Maurizio Cattelan Profiled in NYT

Monday, April 24th, 2017

Maurizio Cattelan, via NYTMaurizio Cattelan is profiled in the New York Times this week, as a documentary on the artist hits theaters.  “Underneath it all, Maurizio’s a good person,” says director Maura Axelrod of the artist’s mischievous personality. “He’s not careening through life trying to upset people. His overall approach is playful. Although maybe not the Stephanie Seymour piece. That might be the exception.” (more…)

Magdalena Abakanowicz Passes Away at the age of 86

Monday, April 24th, 2017

Embryology 1978-80 by Magdalena Abakanowicz born 1930Polish sculptor Magdalena Abakanowicz has passed away at the age of 86.  The artist’s long career frequently challenged the authoritarian regime of Cold War Poland, and the impact of war on the psyche of its people.  “We are finally still questioning our own existence, the problem of our existence,” she once said, “because this is the greatest question and the greatest mystery—existence and sense or non-sense, the extraordinary power of man and his extraordinary weakness.” (more…)

Case Over Pieter Bruegel the Younger Painting Hints at Problems with Painting Valuations

Monday, April 24th, 2017

Pieter Bruegel the Younger, via NYTThe New York Times reports on a recent court decision over the valuation and sale of a Pieter Bruegel the Younger the painting, where evidence showed a trend towards auction houses underpricing works so as to win favor from sellers when the works sold at strong prices.  The ruling echoes assertions by the I.R.S. that prices given for artworks are a likely “high abuse area.” (more…)

Man Defaces Artwork at Met Museum

Sunday, April 23rd, 2017

Met Museum, via NYTAn artwork at the Met Museum was defaced with the words “Nazi Art” yesterday.  33-year old Ryan Watson scrawled the words on the surface of a piece at the institution’s Scholastic Art and Writing Awards exhibit, and was detained quickly.  “The Met is reaching out to the student and will make every effort to restore the work of art,” says spokeswoman Annie Bailis. “The Met is grateful for the quick and effective action taken by security officers and the NYPD on this unfortunate incident.” (more…)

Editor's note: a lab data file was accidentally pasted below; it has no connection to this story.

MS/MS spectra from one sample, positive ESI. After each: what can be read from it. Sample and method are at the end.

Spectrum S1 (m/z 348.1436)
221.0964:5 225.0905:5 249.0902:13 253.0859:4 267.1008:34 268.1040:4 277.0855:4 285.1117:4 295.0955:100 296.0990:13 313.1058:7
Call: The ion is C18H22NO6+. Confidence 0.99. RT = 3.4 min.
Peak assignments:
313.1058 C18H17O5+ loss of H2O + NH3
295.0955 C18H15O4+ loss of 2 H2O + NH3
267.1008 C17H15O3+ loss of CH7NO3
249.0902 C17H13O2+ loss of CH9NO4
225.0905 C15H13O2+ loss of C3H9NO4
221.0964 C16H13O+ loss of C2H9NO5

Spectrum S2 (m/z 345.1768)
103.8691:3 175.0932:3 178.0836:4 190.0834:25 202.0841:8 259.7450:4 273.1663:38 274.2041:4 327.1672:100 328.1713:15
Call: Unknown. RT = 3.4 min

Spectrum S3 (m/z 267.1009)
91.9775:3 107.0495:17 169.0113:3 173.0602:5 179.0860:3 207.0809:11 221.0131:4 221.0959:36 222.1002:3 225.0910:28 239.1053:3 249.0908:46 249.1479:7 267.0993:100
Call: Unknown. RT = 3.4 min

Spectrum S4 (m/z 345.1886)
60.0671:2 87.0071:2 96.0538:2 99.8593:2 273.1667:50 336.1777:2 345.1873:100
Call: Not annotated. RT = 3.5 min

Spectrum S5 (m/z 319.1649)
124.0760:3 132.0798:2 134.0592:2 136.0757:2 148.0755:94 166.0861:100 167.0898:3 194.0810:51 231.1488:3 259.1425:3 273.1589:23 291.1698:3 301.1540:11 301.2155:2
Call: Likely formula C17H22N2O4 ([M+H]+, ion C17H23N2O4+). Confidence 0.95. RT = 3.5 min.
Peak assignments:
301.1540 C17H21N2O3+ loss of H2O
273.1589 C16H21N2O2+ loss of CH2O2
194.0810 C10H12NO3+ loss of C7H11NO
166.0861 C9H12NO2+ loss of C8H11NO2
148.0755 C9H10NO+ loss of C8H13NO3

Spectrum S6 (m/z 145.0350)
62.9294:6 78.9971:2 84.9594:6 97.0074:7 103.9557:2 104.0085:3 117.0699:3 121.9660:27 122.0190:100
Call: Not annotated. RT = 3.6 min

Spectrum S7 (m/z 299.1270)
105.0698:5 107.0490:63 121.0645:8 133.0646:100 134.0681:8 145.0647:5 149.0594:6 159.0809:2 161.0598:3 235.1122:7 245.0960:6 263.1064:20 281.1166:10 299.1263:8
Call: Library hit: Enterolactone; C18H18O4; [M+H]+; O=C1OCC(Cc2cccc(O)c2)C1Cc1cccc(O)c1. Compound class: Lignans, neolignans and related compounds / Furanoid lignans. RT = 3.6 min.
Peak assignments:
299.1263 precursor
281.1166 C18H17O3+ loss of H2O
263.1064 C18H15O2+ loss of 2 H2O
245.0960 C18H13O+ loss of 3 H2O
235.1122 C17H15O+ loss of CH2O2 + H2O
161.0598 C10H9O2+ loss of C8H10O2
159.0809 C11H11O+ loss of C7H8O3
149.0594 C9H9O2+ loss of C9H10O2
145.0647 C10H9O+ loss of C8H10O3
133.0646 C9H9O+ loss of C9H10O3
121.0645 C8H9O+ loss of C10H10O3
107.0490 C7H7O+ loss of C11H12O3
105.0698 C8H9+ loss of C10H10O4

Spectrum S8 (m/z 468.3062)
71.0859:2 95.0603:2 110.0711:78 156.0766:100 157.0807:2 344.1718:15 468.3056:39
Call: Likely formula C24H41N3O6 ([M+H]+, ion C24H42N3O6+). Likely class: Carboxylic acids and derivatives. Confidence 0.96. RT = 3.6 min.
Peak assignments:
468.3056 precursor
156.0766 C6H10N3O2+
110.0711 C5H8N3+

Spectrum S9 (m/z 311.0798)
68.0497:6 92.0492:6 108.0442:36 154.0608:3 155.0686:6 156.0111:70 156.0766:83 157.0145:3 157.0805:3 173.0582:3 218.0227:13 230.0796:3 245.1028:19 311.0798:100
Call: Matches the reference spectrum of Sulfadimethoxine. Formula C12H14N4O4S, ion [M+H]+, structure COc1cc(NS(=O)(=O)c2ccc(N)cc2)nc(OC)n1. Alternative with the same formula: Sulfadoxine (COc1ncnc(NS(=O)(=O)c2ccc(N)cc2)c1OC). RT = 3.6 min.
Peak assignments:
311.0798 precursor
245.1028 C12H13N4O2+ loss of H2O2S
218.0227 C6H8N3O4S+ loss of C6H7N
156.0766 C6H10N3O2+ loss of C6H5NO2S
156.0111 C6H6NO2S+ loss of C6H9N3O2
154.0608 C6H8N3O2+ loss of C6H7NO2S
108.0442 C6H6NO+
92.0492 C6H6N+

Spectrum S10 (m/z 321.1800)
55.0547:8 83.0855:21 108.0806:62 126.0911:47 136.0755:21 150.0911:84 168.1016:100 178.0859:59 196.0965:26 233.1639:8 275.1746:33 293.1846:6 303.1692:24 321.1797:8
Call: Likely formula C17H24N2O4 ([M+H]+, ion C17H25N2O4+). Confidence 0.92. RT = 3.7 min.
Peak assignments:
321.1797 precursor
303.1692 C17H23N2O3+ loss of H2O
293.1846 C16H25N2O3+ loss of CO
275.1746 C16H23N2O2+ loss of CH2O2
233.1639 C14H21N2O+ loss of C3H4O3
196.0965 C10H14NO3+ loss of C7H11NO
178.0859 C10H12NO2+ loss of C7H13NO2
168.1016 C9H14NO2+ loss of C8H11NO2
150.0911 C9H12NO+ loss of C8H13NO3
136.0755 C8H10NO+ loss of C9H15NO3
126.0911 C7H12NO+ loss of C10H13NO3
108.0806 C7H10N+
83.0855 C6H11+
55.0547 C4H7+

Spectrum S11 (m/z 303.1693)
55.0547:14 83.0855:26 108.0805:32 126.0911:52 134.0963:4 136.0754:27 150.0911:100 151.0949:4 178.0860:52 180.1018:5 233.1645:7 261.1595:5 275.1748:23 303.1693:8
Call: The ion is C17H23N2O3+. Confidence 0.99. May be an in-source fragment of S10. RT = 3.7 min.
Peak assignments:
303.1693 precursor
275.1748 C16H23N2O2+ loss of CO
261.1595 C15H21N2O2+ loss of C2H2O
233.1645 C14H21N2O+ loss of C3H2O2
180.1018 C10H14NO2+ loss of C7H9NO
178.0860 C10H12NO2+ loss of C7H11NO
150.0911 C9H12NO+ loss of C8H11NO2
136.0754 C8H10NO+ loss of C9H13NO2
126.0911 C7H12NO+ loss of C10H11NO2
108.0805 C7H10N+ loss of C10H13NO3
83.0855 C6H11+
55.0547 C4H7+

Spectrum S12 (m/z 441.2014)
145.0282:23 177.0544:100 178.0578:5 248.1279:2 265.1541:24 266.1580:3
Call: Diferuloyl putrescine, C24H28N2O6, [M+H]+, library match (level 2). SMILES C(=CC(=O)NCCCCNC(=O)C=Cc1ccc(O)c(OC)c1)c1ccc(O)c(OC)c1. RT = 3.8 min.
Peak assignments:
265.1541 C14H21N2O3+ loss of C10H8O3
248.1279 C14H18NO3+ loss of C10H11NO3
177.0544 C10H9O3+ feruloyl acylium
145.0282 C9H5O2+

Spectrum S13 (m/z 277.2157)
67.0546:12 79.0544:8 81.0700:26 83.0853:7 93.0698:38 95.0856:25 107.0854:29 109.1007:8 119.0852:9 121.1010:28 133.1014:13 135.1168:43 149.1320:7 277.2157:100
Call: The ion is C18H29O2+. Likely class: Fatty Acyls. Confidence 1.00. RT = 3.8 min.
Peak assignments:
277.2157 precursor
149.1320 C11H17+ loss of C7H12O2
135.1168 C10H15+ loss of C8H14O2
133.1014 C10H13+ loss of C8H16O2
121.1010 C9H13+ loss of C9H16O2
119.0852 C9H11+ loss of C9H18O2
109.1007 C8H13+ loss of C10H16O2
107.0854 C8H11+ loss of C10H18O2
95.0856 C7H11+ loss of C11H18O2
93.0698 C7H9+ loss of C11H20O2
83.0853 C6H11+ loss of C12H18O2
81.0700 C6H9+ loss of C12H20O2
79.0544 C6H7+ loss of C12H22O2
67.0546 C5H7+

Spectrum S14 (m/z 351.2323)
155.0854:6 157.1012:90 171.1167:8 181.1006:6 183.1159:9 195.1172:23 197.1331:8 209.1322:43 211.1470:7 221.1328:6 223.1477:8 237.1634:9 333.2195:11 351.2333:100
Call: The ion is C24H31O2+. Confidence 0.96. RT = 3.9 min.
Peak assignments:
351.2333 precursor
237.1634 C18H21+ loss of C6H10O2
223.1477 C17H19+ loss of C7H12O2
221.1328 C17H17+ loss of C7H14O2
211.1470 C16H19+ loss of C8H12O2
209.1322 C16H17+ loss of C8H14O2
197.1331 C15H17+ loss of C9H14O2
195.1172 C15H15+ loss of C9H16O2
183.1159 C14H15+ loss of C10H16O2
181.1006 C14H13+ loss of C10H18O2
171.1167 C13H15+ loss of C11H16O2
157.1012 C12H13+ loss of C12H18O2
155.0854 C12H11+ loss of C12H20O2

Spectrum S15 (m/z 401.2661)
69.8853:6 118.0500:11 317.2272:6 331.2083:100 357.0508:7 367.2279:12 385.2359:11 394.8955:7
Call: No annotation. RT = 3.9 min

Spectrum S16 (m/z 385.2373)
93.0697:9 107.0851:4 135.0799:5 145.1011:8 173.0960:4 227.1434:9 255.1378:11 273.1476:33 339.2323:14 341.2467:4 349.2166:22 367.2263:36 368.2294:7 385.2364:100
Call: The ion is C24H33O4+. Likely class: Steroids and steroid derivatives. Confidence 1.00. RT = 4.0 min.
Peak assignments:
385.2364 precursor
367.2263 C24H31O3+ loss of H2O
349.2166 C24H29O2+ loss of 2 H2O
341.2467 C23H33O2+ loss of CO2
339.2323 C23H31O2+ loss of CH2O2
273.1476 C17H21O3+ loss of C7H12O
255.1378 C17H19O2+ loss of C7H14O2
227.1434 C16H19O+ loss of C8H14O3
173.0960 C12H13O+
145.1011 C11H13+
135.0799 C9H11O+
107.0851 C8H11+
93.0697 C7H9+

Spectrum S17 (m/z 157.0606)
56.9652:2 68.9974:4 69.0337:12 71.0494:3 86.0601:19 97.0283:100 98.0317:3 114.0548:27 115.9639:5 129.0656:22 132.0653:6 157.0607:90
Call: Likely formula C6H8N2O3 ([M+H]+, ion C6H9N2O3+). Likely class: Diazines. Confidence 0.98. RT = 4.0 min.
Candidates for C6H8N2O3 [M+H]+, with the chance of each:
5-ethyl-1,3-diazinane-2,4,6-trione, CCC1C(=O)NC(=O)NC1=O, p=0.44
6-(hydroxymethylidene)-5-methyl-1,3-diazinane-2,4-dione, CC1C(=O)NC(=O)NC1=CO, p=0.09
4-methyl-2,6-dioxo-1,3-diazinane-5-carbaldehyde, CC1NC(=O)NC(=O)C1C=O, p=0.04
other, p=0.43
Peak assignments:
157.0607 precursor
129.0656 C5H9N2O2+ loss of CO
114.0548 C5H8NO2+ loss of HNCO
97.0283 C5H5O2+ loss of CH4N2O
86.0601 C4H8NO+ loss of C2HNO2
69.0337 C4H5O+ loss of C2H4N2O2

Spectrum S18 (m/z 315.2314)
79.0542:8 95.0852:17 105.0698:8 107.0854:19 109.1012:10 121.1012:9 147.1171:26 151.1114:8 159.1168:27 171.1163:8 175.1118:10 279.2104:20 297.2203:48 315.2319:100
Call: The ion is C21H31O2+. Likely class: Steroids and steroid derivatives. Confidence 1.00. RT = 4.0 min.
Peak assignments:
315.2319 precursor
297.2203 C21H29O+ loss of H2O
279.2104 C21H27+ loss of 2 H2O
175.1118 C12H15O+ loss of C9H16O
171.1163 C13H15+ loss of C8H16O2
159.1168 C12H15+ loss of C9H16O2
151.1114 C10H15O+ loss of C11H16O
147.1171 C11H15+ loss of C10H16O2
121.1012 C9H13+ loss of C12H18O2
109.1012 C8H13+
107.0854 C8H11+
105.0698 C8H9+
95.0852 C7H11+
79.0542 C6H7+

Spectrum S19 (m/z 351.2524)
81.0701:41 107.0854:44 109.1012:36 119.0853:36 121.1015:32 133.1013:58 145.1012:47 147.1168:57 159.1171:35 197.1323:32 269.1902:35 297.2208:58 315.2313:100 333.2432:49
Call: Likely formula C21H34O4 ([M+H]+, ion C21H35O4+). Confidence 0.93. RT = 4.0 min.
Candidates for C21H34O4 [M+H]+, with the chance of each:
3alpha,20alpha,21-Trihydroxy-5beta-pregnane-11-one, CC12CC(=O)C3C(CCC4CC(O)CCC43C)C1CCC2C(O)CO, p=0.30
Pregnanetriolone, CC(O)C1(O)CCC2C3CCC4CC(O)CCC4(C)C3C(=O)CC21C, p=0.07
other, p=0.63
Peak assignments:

Manhattan Judge Rules Alex Baldwin’s Lawsuit Against Mary Boone Can Move Forward

Sunday, April 23rd, 2017

Mary BooneA Manhattan judge has ruled that Alex Baldwin’s case against gallerist Mary Boone can go forward, after Baldwin’s lawyer argued that Baldwin’s lack of knowledge in the art world left him open to exploitation.  Baldwin is suing Boone over the purchase of a Ross Bleckner painting that turned out to be a copy of the work he originally wanted.  “He’s a noncollector, she’s one of the most prominent art dealers in the world,” Baldwin’s attorney, Steven Feldman said. (more…)

Peggy Guggenheim’s Heirs Speak Out Over Perceived Violation of Her Will

Sunday, April 23rd, 2017

Peggy Guggenheim with Picasso's The Studio, via Art NewspaperThree great-grandchildren of Peggy Guggenheim have spoken out against the Guggenheim for its current exhibition, Visionaries, claiming it violates their grandmother’s wishes to keep works from her collection in Venice from Easter to November.  “She wanted the work to be in Venice at that time every year because it is the high tourist season in the city, and every two years this period coincides with the biennale,” says Sindbad Rumney-Guggenheim. (more…)

National Endowment for the Arts Posts Job Growth Numbers

Sunday, April 23rd, 2017

Jane Chu, chairwoman of the National Endowment for the Arts, via NYTThe National Endowment for the arts has released a new series of figures tracing state by state funding and jobs in the arts, including a growth in the field’s contributions to the broader U.S. economy of 35.1 percent over the last decade.   “Information from the Arts and Cultural Production Satellite Account has been invaluable for understanding the role of arts and culture in our economy, demonstrating that the arts are indeed part of our everyday lives,” says NEA Chairman Jane Chu.  (more…)

Christie’s to Offer Brancusi “La Muse Endormie” at New York Sale Next Month

Sunday, April 23rd, 2017

Constantin Brancusi, via Art Market MonitorHighlights for the upcoming auction sales continue to roll out this week, as Christie’s announces its offering of Brancusi’s iconic La Muse Endormie for its Impressionist and Modern sale on May 15th in New York, one of the last editions of the work to remain in public hands.  The work is anticipated to achieve upwards of $20 – $30 million. (more…)